Influencers programs have become an important part of many PR strategies, particularly consumer PR strategies, and especially when coupled with traditional media relations. When done well, influencer programs can create powerful brand advocates for your client who spread awareness and drive conversions.
If executed poorly, you could end up with indifferent partners who are only concerned with getting paid and receiving free products. Fortunately, creating and managing successful influencer relationships is much easier than it sounds. Start with these three simple steps:
Do Your Research
Preparation is the foundation of successful influencer programs. Work with your clients to develop a clear and detailed outline of the types of people they want to partner with; make sure the targets you propose check all the necessary boxes. This will avoid a ton of back and forth and show your client that you have a solid understanding of their goals.
The second component of identifying influencer partners is to make sure their audiences align with your client’s target audience. For instance, if your client sells shoes, you’re probably won’t be working with niche food bloggers. Oftentimes, your client will want to re-purpose influencer content on their own social channels so it’s incredibly important to ensure your partners are a brand-fit.
Provide Influencers with a Surplus of Information and Clear Instructions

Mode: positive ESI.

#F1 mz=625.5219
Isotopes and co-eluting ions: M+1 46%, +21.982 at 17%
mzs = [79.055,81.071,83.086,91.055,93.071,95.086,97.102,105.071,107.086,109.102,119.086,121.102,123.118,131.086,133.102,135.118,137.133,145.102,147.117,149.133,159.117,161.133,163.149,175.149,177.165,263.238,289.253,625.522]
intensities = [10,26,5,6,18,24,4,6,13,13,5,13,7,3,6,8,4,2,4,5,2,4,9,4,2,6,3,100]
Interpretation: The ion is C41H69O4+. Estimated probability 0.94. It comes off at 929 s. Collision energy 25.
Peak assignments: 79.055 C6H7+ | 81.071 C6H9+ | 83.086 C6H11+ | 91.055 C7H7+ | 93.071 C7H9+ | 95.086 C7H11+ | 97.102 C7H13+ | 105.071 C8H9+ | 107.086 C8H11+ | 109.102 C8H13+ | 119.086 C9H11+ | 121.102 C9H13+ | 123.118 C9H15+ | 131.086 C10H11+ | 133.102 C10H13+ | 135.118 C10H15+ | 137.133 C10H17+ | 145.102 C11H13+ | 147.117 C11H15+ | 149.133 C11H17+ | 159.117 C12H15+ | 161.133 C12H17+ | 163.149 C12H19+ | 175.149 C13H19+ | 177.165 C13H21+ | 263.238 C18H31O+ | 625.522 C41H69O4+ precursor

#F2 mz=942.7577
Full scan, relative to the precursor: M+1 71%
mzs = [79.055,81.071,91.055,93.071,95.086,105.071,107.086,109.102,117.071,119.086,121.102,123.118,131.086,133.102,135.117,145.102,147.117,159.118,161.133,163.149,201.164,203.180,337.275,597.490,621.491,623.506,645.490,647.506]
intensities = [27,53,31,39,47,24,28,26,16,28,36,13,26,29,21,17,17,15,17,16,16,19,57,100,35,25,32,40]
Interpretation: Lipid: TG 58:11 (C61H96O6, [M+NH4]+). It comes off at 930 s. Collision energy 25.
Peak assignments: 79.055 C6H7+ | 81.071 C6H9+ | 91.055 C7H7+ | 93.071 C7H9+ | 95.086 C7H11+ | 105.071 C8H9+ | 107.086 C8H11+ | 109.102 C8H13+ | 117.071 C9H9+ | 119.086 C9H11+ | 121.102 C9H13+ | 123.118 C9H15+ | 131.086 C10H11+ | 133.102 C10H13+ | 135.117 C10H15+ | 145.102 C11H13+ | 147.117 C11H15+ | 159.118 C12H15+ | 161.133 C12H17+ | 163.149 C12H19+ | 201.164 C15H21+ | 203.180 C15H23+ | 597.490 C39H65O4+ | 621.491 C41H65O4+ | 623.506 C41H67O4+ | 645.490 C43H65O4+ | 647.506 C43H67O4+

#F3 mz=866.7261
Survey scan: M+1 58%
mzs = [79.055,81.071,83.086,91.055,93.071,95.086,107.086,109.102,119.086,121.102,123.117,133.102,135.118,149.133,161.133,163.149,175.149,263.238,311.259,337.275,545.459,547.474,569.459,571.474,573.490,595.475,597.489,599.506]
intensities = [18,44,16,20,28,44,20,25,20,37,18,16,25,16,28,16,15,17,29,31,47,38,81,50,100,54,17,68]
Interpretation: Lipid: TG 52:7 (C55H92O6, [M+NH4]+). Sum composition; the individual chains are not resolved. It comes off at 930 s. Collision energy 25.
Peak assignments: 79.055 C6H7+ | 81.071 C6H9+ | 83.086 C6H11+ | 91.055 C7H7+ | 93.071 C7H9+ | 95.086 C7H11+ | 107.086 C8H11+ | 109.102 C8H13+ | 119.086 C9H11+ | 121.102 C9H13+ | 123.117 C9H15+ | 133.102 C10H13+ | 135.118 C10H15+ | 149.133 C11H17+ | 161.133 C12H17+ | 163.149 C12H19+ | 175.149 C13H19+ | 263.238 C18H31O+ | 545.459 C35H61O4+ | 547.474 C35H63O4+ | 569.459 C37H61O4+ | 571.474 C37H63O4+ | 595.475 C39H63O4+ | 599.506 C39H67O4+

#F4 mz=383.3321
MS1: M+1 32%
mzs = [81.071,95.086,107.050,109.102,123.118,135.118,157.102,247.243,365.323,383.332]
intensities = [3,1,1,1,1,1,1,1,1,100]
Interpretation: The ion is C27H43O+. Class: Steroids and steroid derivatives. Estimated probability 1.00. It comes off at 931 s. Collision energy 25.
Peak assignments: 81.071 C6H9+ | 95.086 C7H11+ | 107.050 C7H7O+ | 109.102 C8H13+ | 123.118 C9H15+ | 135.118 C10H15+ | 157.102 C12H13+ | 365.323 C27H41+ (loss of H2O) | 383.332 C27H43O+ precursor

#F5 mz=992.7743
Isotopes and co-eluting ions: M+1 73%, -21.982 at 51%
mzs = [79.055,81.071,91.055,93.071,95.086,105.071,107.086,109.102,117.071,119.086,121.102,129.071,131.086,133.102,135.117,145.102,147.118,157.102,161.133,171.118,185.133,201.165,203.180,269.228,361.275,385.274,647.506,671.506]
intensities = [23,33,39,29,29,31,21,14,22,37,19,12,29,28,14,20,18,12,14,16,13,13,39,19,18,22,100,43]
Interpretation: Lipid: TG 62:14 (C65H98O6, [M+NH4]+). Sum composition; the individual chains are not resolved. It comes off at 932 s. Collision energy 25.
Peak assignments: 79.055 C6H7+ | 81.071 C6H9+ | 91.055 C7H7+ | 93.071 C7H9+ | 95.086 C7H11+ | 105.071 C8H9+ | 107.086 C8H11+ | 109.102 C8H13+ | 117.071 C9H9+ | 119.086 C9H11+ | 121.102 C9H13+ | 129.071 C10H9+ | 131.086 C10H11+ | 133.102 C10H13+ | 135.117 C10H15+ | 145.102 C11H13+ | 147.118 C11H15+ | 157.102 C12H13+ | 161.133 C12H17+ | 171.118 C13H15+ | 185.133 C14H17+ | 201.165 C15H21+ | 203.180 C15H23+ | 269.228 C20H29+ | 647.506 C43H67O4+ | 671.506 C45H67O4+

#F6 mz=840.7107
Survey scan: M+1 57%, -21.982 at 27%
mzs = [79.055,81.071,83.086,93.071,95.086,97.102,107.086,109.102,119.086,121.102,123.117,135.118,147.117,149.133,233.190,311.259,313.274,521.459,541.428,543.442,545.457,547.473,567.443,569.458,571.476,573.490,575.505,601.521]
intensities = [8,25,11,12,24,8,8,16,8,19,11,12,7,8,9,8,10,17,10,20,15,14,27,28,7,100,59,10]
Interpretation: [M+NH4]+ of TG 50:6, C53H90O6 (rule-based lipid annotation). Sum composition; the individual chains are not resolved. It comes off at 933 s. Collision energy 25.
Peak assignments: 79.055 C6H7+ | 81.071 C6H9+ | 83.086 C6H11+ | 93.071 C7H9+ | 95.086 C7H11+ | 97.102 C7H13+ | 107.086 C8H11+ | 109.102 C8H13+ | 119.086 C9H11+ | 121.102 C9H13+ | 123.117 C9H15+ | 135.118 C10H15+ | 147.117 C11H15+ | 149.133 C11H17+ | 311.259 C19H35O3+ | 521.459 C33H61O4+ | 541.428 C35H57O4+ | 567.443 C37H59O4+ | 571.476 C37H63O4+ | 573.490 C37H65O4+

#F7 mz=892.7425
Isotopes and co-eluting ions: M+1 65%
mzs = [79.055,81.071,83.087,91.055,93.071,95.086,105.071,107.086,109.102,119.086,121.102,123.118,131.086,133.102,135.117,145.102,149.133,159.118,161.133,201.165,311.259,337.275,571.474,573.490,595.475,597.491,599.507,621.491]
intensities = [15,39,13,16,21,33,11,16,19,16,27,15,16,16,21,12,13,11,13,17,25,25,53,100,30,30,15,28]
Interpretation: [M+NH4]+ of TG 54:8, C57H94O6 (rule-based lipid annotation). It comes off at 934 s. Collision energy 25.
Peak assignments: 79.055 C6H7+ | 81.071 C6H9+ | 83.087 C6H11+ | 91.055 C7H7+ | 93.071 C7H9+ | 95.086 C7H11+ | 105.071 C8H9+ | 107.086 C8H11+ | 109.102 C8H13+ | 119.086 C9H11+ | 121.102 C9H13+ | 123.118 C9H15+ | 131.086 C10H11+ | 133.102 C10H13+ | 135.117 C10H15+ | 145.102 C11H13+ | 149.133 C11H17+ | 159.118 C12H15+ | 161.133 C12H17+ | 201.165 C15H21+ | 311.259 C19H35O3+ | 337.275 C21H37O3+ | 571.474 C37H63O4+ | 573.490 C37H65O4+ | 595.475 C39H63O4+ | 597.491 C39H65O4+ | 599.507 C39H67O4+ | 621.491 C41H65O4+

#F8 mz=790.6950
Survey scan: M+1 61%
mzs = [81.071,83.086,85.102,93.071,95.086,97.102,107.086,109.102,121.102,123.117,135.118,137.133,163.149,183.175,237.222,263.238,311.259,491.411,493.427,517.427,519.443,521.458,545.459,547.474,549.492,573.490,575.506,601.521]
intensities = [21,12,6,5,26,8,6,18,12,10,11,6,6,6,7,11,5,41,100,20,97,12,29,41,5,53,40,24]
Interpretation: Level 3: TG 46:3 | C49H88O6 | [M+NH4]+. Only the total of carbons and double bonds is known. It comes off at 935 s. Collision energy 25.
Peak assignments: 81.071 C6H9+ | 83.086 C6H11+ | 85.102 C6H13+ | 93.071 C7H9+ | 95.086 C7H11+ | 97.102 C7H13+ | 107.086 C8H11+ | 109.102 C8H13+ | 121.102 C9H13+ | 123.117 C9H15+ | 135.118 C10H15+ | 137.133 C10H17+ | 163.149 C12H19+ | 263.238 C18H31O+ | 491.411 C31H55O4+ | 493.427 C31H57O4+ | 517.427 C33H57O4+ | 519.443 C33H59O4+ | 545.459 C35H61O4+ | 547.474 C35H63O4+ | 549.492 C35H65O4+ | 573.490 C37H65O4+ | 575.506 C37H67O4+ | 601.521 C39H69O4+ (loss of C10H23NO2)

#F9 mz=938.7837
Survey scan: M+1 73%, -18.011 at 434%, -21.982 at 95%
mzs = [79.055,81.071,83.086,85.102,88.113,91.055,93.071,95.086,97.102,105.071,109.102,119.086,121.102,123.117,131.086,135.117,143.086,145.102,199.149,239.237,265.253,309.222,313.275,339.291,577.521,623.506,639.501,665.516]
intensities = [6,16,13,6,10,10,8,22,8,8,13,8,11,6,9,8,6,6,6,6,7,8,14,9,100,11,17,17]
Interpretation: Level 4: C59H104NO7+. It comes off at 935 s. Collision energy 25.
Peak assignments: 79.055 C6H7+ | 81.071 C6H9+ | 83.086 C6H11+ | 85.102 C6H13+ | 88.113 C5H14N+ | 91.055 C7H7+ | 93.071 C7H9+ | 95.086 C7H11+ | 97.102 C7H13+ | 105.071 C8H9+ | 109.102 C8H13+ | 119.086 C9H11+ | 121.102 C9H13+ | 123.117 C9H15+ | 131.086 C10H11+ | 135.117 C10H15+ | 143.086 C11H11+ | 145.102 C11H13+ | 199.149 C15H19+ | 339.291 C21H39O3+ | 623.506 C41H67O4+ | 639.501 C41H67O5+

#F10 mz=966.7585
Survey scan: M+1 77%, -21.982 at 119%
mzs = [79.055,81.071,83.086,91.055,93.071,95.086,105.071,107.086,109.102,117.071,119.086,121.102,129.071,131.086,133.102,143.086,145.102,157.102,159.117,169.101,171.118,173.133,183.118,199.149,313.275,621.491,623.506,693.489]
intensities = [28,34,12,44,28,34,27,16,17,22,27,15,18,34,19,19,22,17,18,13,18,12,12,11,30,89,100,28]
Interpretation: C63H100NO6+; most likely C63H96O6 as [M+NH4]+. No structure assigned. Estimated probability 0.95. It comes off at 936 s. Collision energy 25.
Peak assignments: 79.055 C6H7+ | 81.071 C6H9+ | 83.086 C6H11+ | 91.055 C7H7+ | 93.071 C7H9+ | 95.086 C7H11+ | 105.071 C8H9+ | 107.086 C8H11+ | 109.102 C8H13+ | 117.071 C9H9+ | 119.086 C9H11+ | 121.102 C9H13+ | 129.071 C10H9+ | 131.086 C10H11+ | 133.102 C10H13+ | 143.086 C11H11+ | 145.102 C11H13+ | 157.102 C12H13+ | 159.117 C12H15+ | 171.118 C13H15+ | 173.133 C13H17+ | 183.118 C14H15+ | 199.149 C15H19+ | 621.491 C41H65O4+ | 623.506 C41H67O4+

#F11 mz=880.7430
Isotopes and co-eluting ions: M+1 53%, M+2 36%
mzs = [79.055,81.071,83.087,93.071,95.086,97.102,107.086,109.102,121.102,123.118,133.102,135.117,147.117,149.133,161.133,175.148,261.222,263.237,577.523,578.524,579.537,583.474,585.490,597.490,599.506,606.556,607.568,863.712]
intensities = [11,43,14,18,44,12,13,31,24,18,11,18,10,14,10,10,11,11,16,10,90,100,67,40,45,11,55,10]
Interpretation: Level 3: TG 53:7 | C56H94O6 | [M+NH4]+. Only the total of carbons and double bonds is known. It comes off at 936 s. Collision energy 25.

Share background materials, information on the brand, product descriptions, social media handles to tag, and hashtags to use. Share anything you can. That’s the great thing about working with influencers: we generally have more control over what they post than we do with journalists and reporters due to the nature of the relationship. This is especially true if you’re paying influencers additional compensation in additional to providing your client’s product or services to them for free. The more information you give your influencer partners, the more likely they are to create a thoughtful, positive post or review for your client.
Set Detailed Expectations
As PR professionals, we’re trained to consider everything so we can prevent anything from going wrong. This is particularly important when working with influencers so that all parties involved have a clear understanding of what’s expected from them. If you agree on all aspects of your influencer programs beforehand (either via email or in a formalized contract), you’ll have something to reference in case things don’t turn out as planned.
Pay special consideration to these two major areas in your influencer programs:
I could write a whole blog post on this alone, but you’ll want to be sure to set clear expectations of word count for blog posts, which links to include, the minimum number of photos to include or post, requirements for what the photos should look like, usage rights for photos, the specific number of social posts to publish, which social handles to tag, and which specific hashtags to include. • Measurement. If an influencer will be posting an Instagram or Snapchat story, ask them to send you screenshots and the total number of viewers so you can share those metrics with your client. Gaining access to the client’s analytics system is also recommended so you can see if your partners drove traffic and, if so, how much.
If an influencer will be posting an Instagram or Snapchat story, ask them to send you screenshots and the total number of viewers so you can share those metrics with your client. Gaining access to the client’s analytics system is also recommended so you can see if your partners drove traffic and, if so, how much.
At the end of the day, your ability to maintain successful influencer programs will boil down to being the same #smart and #dedicated PR professional you are in all other aspects of your job.